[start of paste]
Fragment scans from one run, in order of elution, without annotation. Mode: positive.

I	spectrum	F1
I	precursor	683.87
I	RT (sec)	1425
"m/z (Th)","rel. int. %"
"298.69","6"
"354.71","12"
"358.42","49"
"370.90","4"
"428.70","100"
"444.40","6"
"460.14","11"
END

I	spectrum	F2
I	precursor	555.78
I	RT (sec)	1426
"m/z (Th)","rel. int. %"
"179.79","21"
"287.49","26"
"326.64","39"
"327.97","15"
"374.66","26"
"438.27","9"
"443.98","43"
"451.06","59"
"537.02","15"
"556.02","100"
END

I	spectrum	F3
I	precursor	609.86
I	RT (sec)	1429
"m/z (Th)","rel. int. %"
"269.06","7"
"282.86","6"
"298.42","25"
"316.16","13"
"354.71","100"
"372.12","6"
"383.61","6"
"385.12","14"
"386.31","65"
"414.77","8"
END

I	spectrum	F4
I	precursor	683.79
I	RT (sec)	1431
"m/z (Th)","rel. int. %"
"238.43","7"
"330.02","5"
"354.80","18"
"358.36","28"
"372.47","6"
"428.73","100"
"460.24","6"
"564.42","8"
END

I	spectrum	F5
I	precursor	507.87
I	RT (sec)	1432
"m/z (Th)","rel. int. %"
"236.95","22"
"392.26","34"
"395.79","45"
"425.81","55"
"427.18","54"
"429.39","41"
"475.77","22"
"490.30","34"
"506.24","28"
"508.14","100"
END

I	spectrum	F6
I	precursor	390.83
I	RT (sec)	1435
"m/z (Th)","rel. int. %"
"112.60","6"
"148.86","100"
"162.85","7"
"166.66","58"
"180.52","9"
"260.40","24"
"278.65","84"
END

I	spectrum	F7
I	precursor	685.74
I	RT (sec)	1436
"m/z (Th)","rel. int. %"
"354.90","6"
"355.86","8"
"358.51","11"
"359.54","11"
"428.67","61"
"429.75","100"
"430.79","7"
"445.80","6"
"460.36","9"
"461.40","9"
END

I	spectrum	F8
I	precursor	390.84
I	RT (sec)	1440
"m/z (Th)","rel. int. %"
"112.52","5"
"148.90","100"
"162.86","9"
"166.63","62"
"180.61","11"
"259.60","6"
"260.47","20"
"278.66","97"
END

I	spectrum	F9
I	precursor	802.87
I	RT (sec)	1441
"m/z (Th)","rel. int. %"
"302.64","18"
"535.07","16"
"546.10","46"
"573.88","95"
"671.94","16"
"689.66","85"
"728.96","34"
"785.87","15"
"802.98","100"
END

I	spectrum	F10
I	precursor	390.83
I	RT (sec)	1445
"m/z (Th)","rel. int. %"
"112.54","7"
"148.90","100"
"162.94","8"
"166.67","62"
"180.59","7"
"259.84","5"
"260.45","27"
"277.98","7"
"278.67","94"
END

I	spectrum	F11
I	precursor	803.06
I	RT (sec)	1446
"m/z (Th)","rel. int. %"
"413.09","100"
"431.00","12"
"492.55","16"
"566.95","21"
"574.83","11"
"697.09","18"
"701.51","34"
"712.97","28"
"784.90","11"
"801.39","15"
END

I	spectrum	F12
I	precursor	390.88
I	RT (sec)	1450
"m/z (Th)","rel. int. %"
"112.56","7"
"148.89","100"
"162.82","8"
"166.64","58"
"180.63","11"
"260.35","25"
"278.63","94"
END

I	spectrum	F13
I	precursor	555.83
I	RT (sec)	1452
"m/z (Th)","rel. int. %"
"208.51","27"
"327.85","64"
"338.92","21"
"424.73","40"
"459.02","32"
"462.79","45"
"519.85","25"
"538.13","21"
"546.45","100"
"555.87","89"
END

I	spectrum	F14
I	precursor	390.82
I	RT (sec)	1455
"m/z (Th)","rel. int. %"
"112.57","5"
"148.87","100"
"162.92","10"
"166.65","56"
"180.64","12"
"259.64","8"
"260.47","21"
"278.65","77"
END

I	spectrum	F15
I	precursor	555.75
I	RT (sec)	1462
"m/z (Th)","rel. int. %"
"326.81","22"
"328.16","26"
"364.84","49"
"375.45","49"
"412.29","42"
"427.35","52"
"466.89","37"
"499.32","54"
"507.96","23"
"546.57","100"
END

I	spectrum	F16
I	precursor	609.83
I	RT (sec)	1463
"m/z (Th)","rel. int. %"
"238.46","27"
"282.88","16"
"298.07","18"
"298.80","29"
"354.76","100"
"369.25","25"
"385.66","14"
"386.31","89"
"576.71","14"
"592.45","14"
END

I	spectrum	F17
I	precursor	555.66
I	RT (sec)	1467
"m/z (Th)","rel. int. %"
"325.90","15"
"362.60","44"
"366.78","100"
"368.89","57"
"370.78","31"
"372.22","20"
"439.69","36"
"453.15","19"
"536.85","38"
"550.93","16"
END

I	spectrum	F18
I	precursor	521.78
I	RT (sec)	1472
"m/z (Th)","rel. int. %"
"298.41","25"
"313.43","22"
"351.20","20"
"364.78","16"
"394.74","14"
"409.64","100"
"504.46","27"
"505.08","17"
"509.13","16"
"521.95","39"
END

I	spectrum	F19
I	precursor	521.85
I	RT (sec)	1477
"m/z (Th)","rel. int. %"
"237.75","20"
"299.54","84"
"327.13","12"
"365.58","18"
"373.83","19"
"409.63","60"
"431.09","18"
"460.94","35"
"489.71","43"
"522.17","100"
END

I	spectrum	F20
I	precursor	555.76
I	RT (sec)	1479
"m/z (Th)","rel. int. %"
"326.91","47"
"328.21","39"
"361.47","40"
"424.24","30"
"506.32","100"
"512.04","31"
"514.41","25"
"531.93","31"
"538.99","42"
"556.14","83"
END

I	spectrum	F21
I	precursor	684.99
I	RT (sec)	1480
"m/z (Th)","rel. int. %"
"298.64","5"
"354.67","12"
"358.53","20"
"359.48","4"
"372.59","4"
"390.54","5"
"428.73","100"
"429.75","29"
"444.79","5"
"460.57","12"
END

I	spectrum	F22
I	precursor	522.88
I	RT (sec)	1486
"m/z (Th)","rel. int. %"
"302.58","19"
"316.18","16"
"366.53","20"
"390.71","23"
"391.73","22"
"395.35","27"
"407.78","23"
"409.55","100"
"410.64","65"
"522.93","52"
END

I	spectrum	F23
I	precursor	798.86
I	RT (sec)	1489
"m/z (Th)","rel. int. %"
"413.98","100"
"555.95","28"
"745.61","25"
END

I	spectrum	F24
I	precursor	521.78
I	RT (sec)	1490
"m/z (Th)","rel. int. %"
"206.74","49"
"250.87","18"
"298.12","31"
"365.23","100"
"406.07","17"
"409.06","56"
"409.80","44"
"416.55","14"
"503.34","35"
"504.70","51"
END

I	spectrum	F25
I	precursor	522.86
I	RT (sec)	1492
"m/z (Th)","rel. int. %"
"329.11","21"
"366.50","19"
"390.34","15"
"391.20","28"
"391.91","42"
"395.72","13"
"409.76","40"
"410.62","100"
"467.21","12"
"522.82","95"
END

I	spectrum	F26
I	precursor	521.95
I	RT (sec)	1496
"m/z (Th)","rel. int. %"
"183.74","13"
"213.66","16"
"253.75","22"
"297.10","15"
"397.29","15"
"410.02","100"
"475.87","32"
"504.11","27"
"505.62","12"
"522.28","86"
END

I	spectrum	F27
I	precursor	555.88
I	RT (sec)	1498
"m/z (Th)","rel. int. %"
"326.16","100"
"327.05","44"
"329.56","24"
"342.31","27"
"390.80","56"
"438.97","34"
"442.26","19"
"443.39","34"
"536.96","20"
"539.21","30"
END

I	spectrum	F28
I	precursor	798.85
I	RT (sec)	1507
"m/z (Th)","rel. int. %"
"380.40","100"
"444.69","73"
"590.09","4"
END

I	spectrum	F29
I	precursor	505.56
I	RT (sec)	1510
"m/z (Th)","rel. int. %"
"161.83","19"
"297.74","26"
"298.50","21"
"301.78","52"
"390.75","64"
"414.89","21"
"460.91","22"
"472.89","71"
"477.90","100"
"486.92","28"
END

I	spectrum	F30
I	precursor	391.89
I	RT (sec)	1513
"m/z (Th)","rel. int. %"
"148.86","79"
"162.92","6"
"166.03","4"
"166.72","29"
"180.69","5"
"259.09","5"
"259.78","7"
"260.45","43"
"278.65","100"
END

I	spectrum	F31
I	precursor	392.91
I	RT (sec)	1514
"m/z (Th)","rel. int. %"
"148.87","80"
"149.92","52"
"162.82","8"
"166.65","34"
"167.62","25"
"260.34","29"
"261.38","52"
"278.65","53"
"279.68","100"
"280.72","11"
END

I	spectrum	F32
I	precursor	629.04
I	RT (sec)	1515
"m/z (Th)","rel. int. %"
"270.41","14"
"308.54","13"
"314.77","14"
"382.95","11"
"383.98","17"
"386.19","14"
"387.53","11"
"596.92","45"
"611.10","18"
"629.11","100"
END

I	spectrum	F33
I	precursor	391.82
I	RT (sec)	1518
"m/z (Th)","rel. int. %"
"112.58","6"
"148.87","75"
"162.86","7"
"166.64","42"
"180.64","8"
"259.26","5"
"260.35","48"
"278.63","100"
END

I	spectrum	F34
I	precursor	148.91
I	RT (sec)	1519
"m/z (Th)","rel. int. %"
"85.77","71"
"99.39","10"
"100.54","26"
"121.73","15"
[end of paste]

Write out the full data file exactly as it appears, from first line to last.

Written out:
Fragment scans from one run, in order of elution, without annotation. Mode: positive.

I	spectrum	F1
I	precursor	683.87
I	RT (sec)	1425
"m/z (Th)","rel. int. %"
"298.69","6"
"354.71","12"
"358.42","49"
"370.90","4"
"428.70","100"
"444.40","6"
"460.14","11"
END

I	spectrum	F2
I	precursor	555.78
I	RT (sec)	1426
"m/z (Th)","rel. int. %"
"179.79","21"
"287.49","26"
"326.64","39"
"327.97","15"
"374.66","26"
"438.27","9"
"443.98","43"
"451.06","59"
"537.02","15"
"556.02","100"
END

I	spectrum	F3
I	precursor	609.86
I	RT (sec)	1429
"m/z (Th)","rel. int. %"
"269.06","7"
"282.86","6"
"298.42","25"
"316.16","13"
"354.71","100"
"372.12","6"
"383.61","6"
"385.12","14"
"386.31","65"
"414.77","8"
END

I	spectrum	F4
I	precursor	683.79
I	RT (sec)	1431
"m/z (Th)","rel. int. %"
"238.43","7"
"330.02","5"
"354.80","18"
"358.36","28"
"372.47","6"
"428.73","100"
"460.24","6"
"564.42","8"
END

I	spectrum	F5
I	precursor	507.87
I	RT (sec)	1432
"m/z (Th)","rel. int. %"
"236.95","22"
"392.26","34"
"395.79","45"
"425.81","55"
"427.18","54"
"429.39","41"
"475.77","22"
"490.30","34"
"506.24","28"
"508.14","100"
END

I	spectrum	F6
I	precursor	390.83
I	RT (sec)	1435
"m/z (Th)","rel. int. %"
"112.60","6"
"148.86","100"
"162.85","7"
"166.66","58"
"180.52","9"
"260.40","24"
"278.65","84"
END

I	spectrum	F7
I	precursor	685.74
I	RT (sec)	1436
"m/z (Th)","rel. int. %"
"354.90","6"
"355.86","8"
"358.51","11"
"359.54","11"
"428.67","61"
"429.75","100"
"430.79","7"
"445.80","6"
"460.36","9"
"461.40","9"
END

I	spectrum	F8
I	precursor	390.84
I	RT (sec)	1440
"m/z (Th)","rel. int. %"
"112.52","5"
"148.90","100"
"162.86","9"
"166.63","62"
"180.61","11"
"259.60","6"
"260.47","20"
"278.66","97"
END

I	spectrum	F9
I	precursor	802.87
I	RT (sec)	1441
"m/z (Th)","rel. int. %"
"302.64","18"
"535.07","16"
"546.10","46"
"573.88","95"
"671.94","16"
"689.66","85"
"728.96","34"
"785.87","15"
"802.98","100"
END

I	spectrum	F10
I	precursor	390.83
I	RT (sec)	1445
"m/z (Th)","rel. int. %"
"112.54","7"
"148.90","100"
"162.94","8"
"166.67","62"
"180.59","7"
"259.84","5"
"260.45","27"
"277.98","7"
"278.67","94"
END

I	spectrum	F11
I	precursor	803.06
I	RT (sec)	1446
"m/z (Th)","rel. int. %"
"413.09","100"
"431.00","12"
"492.55","16"
"566.95","21"
"574.83","11"
"697.09","18"
"701.51","34"
"712.97","28"
"784.90","11"
"801.39","15"
END

I	spectrum	F12
I	precursor	390.88
I	RT (sec)	1450
"m/z (Th)","rel. int. %"
"112.56","7"
"148.89","100"
"162.82","8"
"166.64","58"
"180.63","11"
"260.35","25"
"278.63","94"
END

I	spectrum	F13
I	precursor	555.83
I	RT (sec)	1452
"m/z (Th)","rel. int. %"
"208.51","27"
"327.85","64"
"338.92","21"
"424.73","40"
"459.02","32"
"462.79","45"
"519.85","25"
"538.13","21"
"546.45","100"
"555.87","89"
END

I	spectrum	F14
I	precursor	390.82
I	RT (sec)	1455
"m/z (Th)","rel. int. %"
"112.57","5"
"148.87","100"
"162.92","10"
"166.65","56"
"180.64","12"
"259.64","8"
"260.47","21"
"278.65","77"
END

I	spectrum	F15
I	precursor	555.75
I	RT (sec)	1462
"m/z (Th)","rel. int. %"
"326.81","22"
"328.16","26"
"364.84","49"
"375.45","49"
"412.29","42"
"427.35","52"
"466.89","37"
"499.32","54"
"507.96","23"
"546.57","100"
END

I	spectrum	F16
I	precursor	609.83
I	RT (sec)	1463
"m/z (Th)","rel. int. %"
"238.46","27"
"282.88","16"
"298.07","18"
"298.80","29"
"354.76","100"
"369.25","25"
"385.66","14"
"386.31","89"
"576.71","14"
"592.45","14"
END

I	spectrum	F17
I	precursor	555.66
I	RT (sec)	1467
"m/z (Th)","rel. int. %"
"325.90","15"
"362.60","44"
"366.78","100"
"368.89","57"
"370.78","31"
"372.22","20"
"439.69","36"
"453.15","19"
"536.85","38"
"550.93","16"
END

I	spectrum	F18
I	precursor	521.78
I	RT (sec)	1472
"m/z (Th)","rel. int. %"
"298.41","25"
"313.43","22"
"351.20","20"
"364.78","16"
"394.74","14"
"409.64","100"
"504.46","27"
"505.08","17"
"509.13","16"
"521.95","39"
END

I	spectrum	F19
I	precursor	521.85
I	RT (sec)	1477
"m/z (Th)","rel. int. %"
"237.75","20"
"299.54","84"
"327.13","12"
"365.58","18"
"373.83","19"
"409.63","60"
"431.09","18"
"460.94","35"
"489.71","43"
"522.17","100"
END

I	spectrum	F20
I	precursor	555.76
I	RT (sec)	1479
"m/z (Th)","rel. int. %"
"326.91","47"
"328.21","39"
"361.47","40"
"424.24","30"
"506.32","100"
"512.04","31"
"514.41","25"
"531.93","31"
"538.99","42"
"556.14","83"
END

I	spectrum	F21
I	precursor	684.99
I	RT (sec)	1480
"m/z (Th)","rel. int. %"
"298.64","5"
"354.67","12"
"358.53","20"
"359.48","4"
"372.59","4"
"390.54","5"
"428.73","100"
"429.75","29"
"444.79","5"
"460.57","12"
END

I	spectrum	F22
I	precursor	522.88
I	RT (sec)	1486
"m/z (Th)","rel. int. %"
"302.58","19"
"316.18","16"
"366.53","20"
"390.71","23"
"391.73","22"
"395.35","27"
"407.78","23"
"409.55","100"
"410.64","65"
"522.93","52"
END

I	spectrum	F23
I	precursor	798.86
I	RT (sec)	1489
"m/z (Th)","rel. int. %"
"413.98","100"
"555.95","28"
"745.61","25"
END

I	spectrum	F24
I	precursor	521.78
I	RT (sec)	1490
"m/z (Th)","rel. int. %"
"206.74","49"
"250.87","18"
"298.12","31"
"365.23","100"
"406.07","17"
"409.06","56"
"409.80","44"
"416.55","14"
"503.34","35"
"504.70","51"
END

I	spectrum	F25
I	precursor	522.86
I	RT (sec)	1492
"m/z (Th)","rel. int. %"
"329.11","21"
"366.50","19"
"390.34","15"
"391.20","28"
"391.91","42"
"395.72","13"
"409.76","40"
"410.62","100"
"467.21","12"
"522.82","95"
END

I	spectrum	F26
I	precursor	521.95
I	RT (sec)	1496
"m/z (Th)","rel. int. %"
"183.74","13"
"213.66","16"
"253.75","22"
"297.10","15"
"397.29","15"
"410.02","100"
"475.87","32"
"504.11","27"
"505.62","12"
"522.28","86"
END

I	spectrum	F27
I	precursor	555.88
I	RT (sec)	1498
"m/z (Th)","rel. int. %"
"326.16","100"
"327.05","44"
"329.56","24"
"342.31","27"
"390.80","56"
"438.97","34"
"442.26","19"
"443.39","34"
"536.96","20"
"539.21","30"
END

I	spectrum	F28
I	precursor	798.85
I	RT (sec)	1507
"m/z (Th)","rel. int. %"
"380.40","100"
"444.69","73"
"590.09","4"
END

I	spectrum	F29
I	precursor	505.56
I	RT (sec)	1510
"m/z (Th)","rel. int. %"
"161.83","19"
"297.74","26"
"298.50","21"
"301.78","52"
"390.75","64"
"414.89","21"
"460.91","22"
"472.89","71"
"477.90","100"
"486.92","28"
END

I	spectrum	F30
I	precursor	391.89
I	RT (sec)	1513
"m/z (Th)","rel. int. %"
"148.86","79"
"162.92","6"
"166.03","4"
"166.72","29"
"180.69","5"
"259.09","5"
"259.78","7"
"260.45","43"
"278.65","100"
END

I	spectrum	F31
I	precursor	392.91
I	RT (sec)	1514
"m/z (Th)","rel. int. %"
"148.87","80"
"149.92","52"
"162.82","8"
"166.65","34"
"167.62","25"
"260.34","29"
"261.38","52"
"278.65","53"
"279.68","100"
"280.72","11"
END

I	spectrum	F32
I	precursor	629.04
I	RT (sec)	1515
"m/z (Th)","rel. int. %"
"270.41","14"
"308.54","13"
"314.77","14"
"382.95","11"
"383.98","17"
"386.19","14"
"387.53","11"
"596.92","45"
"611.10","18"
"629.11","100"
END

I	spectrum	F33
I	precursor	391.82
I	RT (sec)	1518
"m/z (Th)","rel. int. %"
"112.58","6"
"148.87","75"
"162.86","7"
"166.64","42"
"180.64","8"
"259.26","5"
"260.35","48"
"278.63","100"
END

I	spectrum	F34
I	precursor	148.91
I	RT (sec)	1519
"m/z (Th)","rel. int. %"
"85.77","71"
"99.39","10"
"100.54","26"
"121.73","15"